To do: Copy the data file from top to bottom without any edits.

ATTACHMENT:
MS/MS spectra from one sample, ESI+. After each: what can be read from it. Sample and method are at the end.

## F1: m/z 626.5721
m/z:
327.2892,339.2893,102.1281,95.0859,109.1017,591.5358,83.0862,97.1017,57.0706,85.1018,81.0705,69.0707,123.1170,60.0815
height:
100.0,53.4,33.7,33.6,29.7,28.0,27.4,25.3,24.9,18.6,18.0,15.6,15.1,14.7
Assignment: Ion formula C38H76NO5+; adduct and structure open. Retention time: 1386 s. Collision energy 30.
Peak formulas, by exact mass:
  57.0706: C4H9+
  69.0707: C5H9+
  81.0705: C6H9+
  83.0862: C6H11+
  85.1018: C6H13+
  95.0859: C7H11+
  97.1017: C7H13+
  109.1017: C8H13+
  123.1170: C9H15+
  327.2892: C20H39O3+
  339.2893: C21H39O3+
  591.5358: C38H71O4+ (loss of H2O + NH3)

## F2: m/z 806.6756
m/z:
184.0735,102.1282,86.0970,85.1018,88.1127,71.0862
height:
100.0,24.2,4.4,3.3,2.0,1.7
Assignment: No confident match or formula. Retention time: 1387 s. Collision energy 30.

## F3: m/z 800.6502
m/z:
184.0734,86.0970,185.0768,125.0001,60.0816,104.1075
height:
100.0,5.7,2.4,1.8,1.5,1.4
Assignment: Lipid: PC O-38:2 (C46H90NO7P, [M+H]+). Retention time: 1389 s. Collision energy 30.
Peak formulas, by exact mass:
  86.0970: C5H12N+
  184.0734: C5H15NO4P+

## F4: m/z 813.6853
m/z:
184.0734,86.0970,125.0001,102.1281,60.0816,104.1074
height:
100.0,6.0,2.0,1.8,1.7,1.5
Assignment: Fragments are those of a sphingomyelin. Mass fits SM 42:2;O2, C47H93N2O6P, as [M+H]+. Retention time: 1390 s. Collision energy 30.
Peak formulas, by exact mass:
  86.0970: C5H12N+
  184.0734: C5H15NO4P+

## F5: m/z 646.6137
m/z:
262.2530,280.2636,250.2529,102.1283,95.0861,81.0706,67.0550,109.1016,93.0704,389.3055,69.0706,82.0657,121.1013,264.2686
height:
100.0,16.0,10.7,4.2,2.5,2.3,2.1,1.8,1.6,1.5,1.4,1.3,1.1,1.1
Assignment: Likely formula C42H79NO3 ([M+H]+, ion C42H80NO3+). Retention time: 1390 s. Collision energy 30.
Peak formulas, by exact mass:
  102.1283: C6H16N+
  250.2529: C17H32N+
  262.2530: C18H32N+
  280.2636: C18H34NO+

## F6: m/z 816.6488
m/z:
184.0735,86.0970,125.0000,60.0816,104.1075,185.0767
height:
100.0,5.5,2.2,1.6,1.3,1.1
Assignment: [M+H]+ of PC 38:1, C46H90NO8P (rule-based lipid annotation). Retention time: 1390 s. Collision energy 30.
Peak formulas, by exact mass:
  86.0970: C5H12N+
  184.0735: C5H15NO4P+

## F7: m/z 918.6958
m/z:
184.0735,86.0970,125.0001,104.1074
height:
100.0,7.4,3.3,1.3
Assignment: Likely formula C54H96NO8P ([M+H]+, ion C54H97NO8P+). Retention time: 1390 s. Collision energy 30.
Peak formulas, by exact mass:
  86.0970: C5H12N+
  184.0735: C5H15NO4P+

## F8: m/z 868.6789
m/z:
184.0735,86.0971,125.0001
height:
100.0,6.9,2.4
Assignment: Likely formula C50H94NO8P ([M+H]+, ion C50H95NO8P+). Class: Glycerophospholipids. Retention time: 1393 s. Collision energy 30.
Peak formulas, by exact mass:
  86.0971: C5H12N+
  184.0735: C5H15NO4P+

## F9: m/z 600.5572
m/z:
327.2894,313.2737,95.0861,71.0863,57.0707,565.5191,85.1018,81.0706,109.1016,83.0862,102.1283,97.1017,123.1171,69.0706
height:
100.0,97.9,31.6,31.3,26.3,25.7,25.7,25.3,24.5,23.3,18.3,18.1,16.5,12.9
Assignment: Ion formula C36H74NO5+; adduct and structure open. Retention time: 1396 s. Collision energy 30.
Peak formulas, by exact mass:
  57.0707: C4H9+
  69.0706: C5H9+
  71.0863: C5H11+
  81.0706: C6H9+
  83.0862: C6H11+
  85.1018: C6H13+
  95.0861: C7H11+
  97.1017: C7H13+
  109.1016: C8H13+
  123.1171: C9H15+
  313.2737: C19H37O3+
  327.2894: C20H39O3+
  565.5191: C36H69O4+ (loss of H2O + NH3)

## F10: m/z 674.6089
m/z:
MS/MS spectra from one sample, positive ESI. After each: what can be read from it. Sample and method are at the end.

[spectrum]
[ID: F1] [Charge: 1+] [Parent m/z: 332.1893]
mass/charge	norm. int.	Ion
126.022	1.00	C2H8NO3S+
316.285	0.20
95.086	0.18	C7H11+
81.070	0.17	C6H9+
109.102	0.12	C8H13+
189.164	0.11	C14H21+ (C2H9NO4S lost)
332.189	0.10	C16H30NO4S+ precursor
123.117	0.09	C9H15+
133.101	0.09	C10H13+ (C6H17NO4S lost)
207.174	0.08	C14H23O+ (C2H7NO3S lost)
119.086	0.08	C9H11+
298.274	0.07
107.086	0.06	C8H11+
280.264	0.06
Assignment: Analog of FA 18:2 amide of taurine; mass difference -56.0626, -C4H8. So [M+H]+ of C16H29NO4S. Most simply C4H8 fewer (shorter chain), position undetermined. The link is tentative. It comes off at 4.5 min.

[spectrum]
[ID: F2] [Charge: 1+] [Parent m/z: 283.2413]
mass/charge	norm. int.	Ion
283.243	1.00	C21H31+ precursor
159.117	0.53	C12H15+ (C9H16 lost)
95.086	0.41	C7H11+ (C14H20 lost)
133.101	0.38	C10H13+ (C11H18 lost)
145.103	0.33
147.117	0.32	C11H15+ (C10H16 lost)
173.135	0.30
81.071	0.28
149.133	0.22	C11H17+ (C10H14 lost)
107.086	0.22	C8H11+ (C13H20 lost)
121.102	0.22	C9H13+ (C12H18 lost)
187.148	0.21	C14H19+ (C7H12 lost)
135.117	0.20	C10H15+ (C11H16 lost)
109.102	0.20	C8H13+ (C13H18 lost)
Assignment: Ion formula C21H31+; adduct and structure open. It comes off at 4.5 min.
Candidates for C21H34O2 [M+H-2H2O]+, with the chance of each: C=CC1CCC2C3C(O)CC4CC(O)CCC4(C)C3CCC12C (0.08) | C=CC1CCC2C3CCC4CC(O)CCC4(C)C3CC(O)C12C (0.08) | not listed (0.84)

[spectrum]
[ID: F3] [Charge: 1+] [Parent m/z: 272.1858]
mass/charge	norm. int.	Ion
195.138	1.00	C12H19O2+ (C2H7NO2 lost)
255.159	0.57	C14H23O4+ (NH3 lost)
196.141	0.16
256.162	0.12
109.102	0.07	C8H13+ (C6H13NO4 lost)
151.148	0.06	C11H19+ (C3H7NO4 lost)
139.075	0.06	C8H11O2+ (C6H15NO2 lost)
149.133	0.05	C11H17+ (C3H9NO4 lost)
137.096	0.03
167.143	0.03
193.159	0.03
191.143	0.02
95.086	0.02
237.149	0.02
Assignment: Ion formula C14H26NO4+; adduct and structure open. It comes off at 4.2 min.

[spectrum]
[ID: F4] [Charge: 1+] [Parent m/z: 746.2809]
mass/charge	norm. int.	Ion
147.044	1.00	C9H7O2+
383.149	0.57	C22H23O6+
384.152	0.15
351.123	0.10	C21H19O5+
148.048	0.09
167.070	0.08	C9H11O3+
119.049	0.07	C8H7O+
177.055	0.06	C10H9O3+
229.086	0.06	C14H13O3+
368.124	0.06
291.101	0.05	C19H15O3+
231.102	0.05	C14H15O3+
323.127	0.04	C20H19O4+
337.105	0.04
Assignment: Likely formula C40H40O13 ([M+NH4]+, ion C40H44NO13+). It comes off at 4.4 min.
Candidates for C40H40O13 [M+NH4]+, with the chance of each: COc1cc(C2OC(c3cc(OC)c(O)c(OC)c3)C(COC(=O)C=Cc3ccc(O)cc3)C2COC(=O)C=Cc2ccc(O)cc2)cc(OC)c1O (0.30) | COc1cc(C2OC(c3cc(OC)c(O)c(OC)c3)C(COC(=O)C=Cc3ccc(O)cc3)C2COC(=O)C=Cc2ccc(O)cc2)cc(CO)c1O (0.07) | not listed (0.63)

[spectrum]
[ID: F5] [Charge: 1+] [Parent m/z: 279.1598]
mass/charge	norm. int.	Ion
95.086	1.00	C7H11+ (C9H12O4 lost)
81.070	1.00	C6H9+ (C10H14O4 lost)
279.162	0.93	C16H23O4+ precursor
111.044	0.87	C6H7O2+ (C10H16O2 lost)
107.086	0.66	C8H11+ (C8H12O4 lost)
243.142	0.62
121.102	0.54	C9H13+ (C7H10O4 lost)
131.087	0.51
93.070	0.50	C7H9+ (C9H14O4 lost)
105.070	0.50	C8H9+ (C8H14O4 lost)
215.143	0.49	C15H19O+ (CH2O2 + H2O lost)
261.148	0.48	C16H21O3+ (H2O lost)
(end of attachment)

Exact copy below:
MS/MS spectra from one sample, ESI+. After each: what can be read from it. Sample and method are at the end.

## F1: m/z 626.5721
m/z:
327.2892,339.2893,102.1281,95.0859,109.1017,591.5358,83.0862,97.1017,57.0706,85.1018,81.0705,69.0707,123.1170,60.0815
height:
100.0,53.4,33.7,33.6,29.7,28.0,27.4,25.3,24.9,18.6,18.0,15.6,15.1,14.7
Assignment: Ion formula C38H76NO5+; adduct and structure open. Retention time: 1386 s. Collision energy 30.
Peak formulas, by exact mass:
  57.0706: C4H9+
  69.0707: C5H9+
  81.0705: C6H9+
  83.0862: C6H11+
  85.1018: C6H13+
  95.0859: C7H11+
  97.1017: C7H13+
  109.1017: C8H13+
  123.1170: C9H15+
  327.2892: C20H39O3+
  339.2893: C21H39O3+
  591.5358: C38H71O4+ (loss of H2O + NH3)

## F2: m/z 806.6756
m/z:
184.0735,102.1282,86.0970,85.1018,88.1127,71.0862
height:
100.0,24.2,4.4,3.3,2.0,1.7
Assignment: No confident match or formula. Retention time: 1387 s. Collision energy 30.

## F3: m/z 800.6502
m/z:
184.0734,86.0970,185.0768,125.0001,60.0816,104.1075
height:
100.0,5.7,2.4,1.8,1.5,1.4
Assignment: Lipid: PC O-38:2 (C46H90NO7P, [M+H]+). Retention time: 1389 s. Collision energy 30.
Peak formulas, by exact mass:
  86.0970: C5H12N+
  184.0734: C5H15NO4P+

## F4: m/z 813.6853
m/z:
184.0734,86.0970,125.0001,102.1281,60.0816,104.1074
height:
100.0,6.0,2.0,1.8,1.7,1.5
Assignment: Fragments are those of a sphingomyelin. Mass fits SM 42:2;O2, C47H93N2O6P, as [M+H]+. Retention time: 1390 s. Collision energy 30.
Peak formulas, by exact mass:
  86.0970: C5H12N+
  184.0734: C5H15NO4P+

## F5: m/z 646.6137
m/z:
262.2530,280.2636,250.2529,102.1283,95.0861,81.0706,67.0550,109.1016,93.0704,389.3055,69.0706,82.0657,121.1013,264.2686
height:
100.0,16.0,10.7,4.2,2.5,2.3,2.1,1.8,1.6,1.5,1.4,1.3,1.1,1.1
Assignment: Likely formula C42H79NO3 ([M+H]+, ion C42H80NO3+). Retention time: 1390 s. Collision energy 30.
Peak formulas, by exact mass:
  102.1283: C6H16N+
  250.2529: C17H32N+
  262.2530: C18H32N+
  280.2636: C18H34NO+

## F6: m/z 816.6488
m/z:
184.0735,86.0970,125.0000,60.0816,104.1075,185.0767
height:
100.0,5.5,2.2,1.6,1.3,1.1
Assignment: [M+H]+ of PC 38:1, C46H90NO8P (rule-based lipid annotation). Retention time: 1390 s. Collision energy 30.
Peak formulas, by exact mass:
  86.0970: C5H12N+
  184.0735: C5H15NO4P+

## F7: m/z 918.6958
m/z:
184.0735,86.0970,125.0001,104.1074
height:
100.0,7.4,3.3,1.3
Assignment: Likely formula C54H96NO8P ([M+H]+, ion C54H97NO8P+). Retention time: 1390 s. Collision energy 30.
Peak formulas, by exact mass:
  86.0970: C5H12N+
  184.0735: C5H15NO4P+

## F8: m/z 868.6789
m/z:
184.0735,86.0971,125.0001
height:
100.0,6.9,2.4
Assignment: Likely formula C50H94NO8P ([M+H]+, ion C50H95NO8P+). Class: Glycerophospholipids. Retention time: 1393 s. Collision energy 30.
Peak formulas, by exact mass:
  86.0971: C5H12N+
  184.0735: C5H15NO4P+

## F9: m/z 600.5572
m/z:
327.2894,313.2737,95.0861,71.0863,57.0707,565.5191,85.1018,81.0706,109.1016,83.0862,102.1283,97.1017,123.1171,69.0706
height:
100.0,97.9,31.6,31.3,26.3,25.7,25.7,25.3,24.5,23.3,18.3,18.1,16.5,12.9
Assignment: Ion formula C36H74NO5+; adduct and structure open. Retention time: 1396 s. Collision energy 30.
Peak formulas, by exact mass:
  57.0707: C4H9+
  69.0706: C5H9+
  71.0863: C5H11+
  81.0706: C6H9+
  83.0862: C6H11+
  85.1018: C6H13+
  95.0861: C7H11+
  97.1017: C7H13+
  109.1016: C8H13+
  123.1171: C9H15+
  313.2737: C19H37O3+
  327.2894: C20H39O3+
  565.5191: C36H69O4+ (loss of H2O + NH3)

## F10: m/z 674.6089
m/z:
MS/MS spectra from one sample, positive ESI. After each: what can be read from it. Sample and method are at the end.

[spectrum]
[ID: F1] [Charge: 1+] [Parent m/z: 332.1893]
mass/charge	norm. int.	Ion
126.022	1.00	C2H8NO3S+
316.285	0.20
95.086	0.18	C7H11+
81.070	0.17	C6H9+
109.102	0.12	C8H13+
189.164	0.11	C14H21+ (C2H9NO4S lost)
332.189	0.10	C16H30NO4S+ precursor
123.117	0.09	C9H15+
133.101	0.09	C10H13+ (C6H17NO4S lost)
207.174	0.08	C14H23O+ (C2H7NO3S lost)
119.086	0.08	C9H11+
298.274	0.07
107.086	0.06	C8H11+
280.264	0.06
Assignment: Analog of FA 18:2 amide of taurine; mass difference -56.0626, -C4H8. So [M+H]+ of C16H29NO4S. Most simply C4H8 fewer (shorter chain), position undetermined. The link is tentative. It comes off at 4.5 min.

[spectrum]
[ID: F2] [Charge: 1+] [Parent m/z: 283.2413]
mass/charge	norm. int.	Ion
283.243	1.00	C21H31+ precursor
159.117	0.53	C12H15+ (C9H16 lost)
95.086	0.41	C7H11+ (C14H20 lost)
133.101	0.38	C10H13+ (C11H18 lost)
145.103	0.33
147.117	0.32	C11H15+ (C10H16 lost)
173.135	0.30
81.071	0.28
149.133	0.22	C11H17+ (C10H14 lost)
107.086	0.22	C8H11+ (C13H20 lost)
121.102	0.22	C9H13+ (C12H18 lost)
187.148	0.21	C14H19+ (C7H12 lost)
135.117	0.20	C10H15+ (C11H16 lost)
109.102	0.20	C8H13+ (C13H18 lost)
Assignment: Ion formula C21H31+; adduct and structure open. It comes off at 4.5 min.
Candidates for C21H34O2 [M+H-2H2O]+, with the chance of each: C=CC1CCC2C3C(O)CC4CC(O)CCC4(C)C3CCC12C (0.08) | C=CC1CCC2C3CCC4CC(O)CCC4(C)C3CC(O)C12C (0.08) | not listed (0.84)

[spectrum]
[ID: F3] [Charge: 1+] [Parent m/z: 272.1858]
mass/charge	norm. int.	Ion
195.138	1.00	C12H19O2+ (C2H7NO2 lost)
255.159	0.57	C14H23O4+ (NH3 lost)
196.141	0.16
256.162	0.12
109.102	0.07	C8H13+ (C6H13NO4 lost)
151.148	0.06	C11H19+ (C3H7NO4 lost)
139.075	0.06	C8H11O2+ (C6H15NO2 lost)
149.133	0.05	C11H17+ (C3H9NO4 lost)
137.096	0.03
167.143	0.03
193.159	0.03
191.143	0.02
95.086	0.02
237.149	0.02
Assignment: Ion formula C14H26NO4+; adduct and structure open. It comes off at 4.2 min.

[spectrum]
[ID: F4] [Charge: 1+] [Parent m/z: 746.2809]
mass/charge	norm. int.	Ion
147.044	1.00	C9H7O2+
383.149	0.57	C22H23O6+
384.152	0.15
351.123	0.10	C21H19O5+
148.048	0.09
167.070	0.08	C9H11O3+
119.049	0.07	C8H7O+
177.055	0.06	C10H9O3+
229.086	0.06	C14H13O3+
368.124	0.06
291.101	0.05	C19H15O3+
231.102	0.05	C14H15O3+
323.127	0.04	C20H19O4+
337.105	0.04
Assignment: Likely formula C40H40O13 ([M+NH4]+, ion C40H44NO13+). It comes off at 4.4 min.
Candidates for C40H40O13 [M+NH4]+, with the chance of each: COc1cc(C2OC(c3cc(OC)c(O)c(OC)c3)C(COC(=O)C=Cc3ccc(O)cc3)C2COC(=O)C=Cc2ccc(O)cc2)cc(OC)c1O (0.30) | COc1cc(C2OC(c3cc(OC)c(O)c(OC)c3)C(COC(=O)C=Cc3ccc(O)cc3)C2COC(=O)C=Cc2ccc(O)cc2)cc(CO)c1O (0.07) | not listed (0.63)

[spectrum]
[ID: F5] [Charge: 1+] [Parent m/z: 279.1598]
mass/charge	norm. int.	Ion
95.086	1.00	C7H11+ (C9H12O4 lost)
81.070	1.00	C6H9+ (C10H14O4 lost)
279.162	0.93	C16H23O4+ precursor
111.044	0.87	C6H7O2+ (C10H16O2 lost)
107.086	0.66	C8H11+ (C8H12O4 lost)
243.142	0.62
121.102	0.54	C9H13+ (C7H10O4 lost)
131.087	0.51
93.070	0.50	C7H9+ (C9H14O4 lost)
105.070	0.50	C8H9+ (C8H14O4 lost)
215.143	0.49	C15H19O+ (CH2O2 + H2O lost)
261.148	0.48	C16H21O3+ (H2O lost)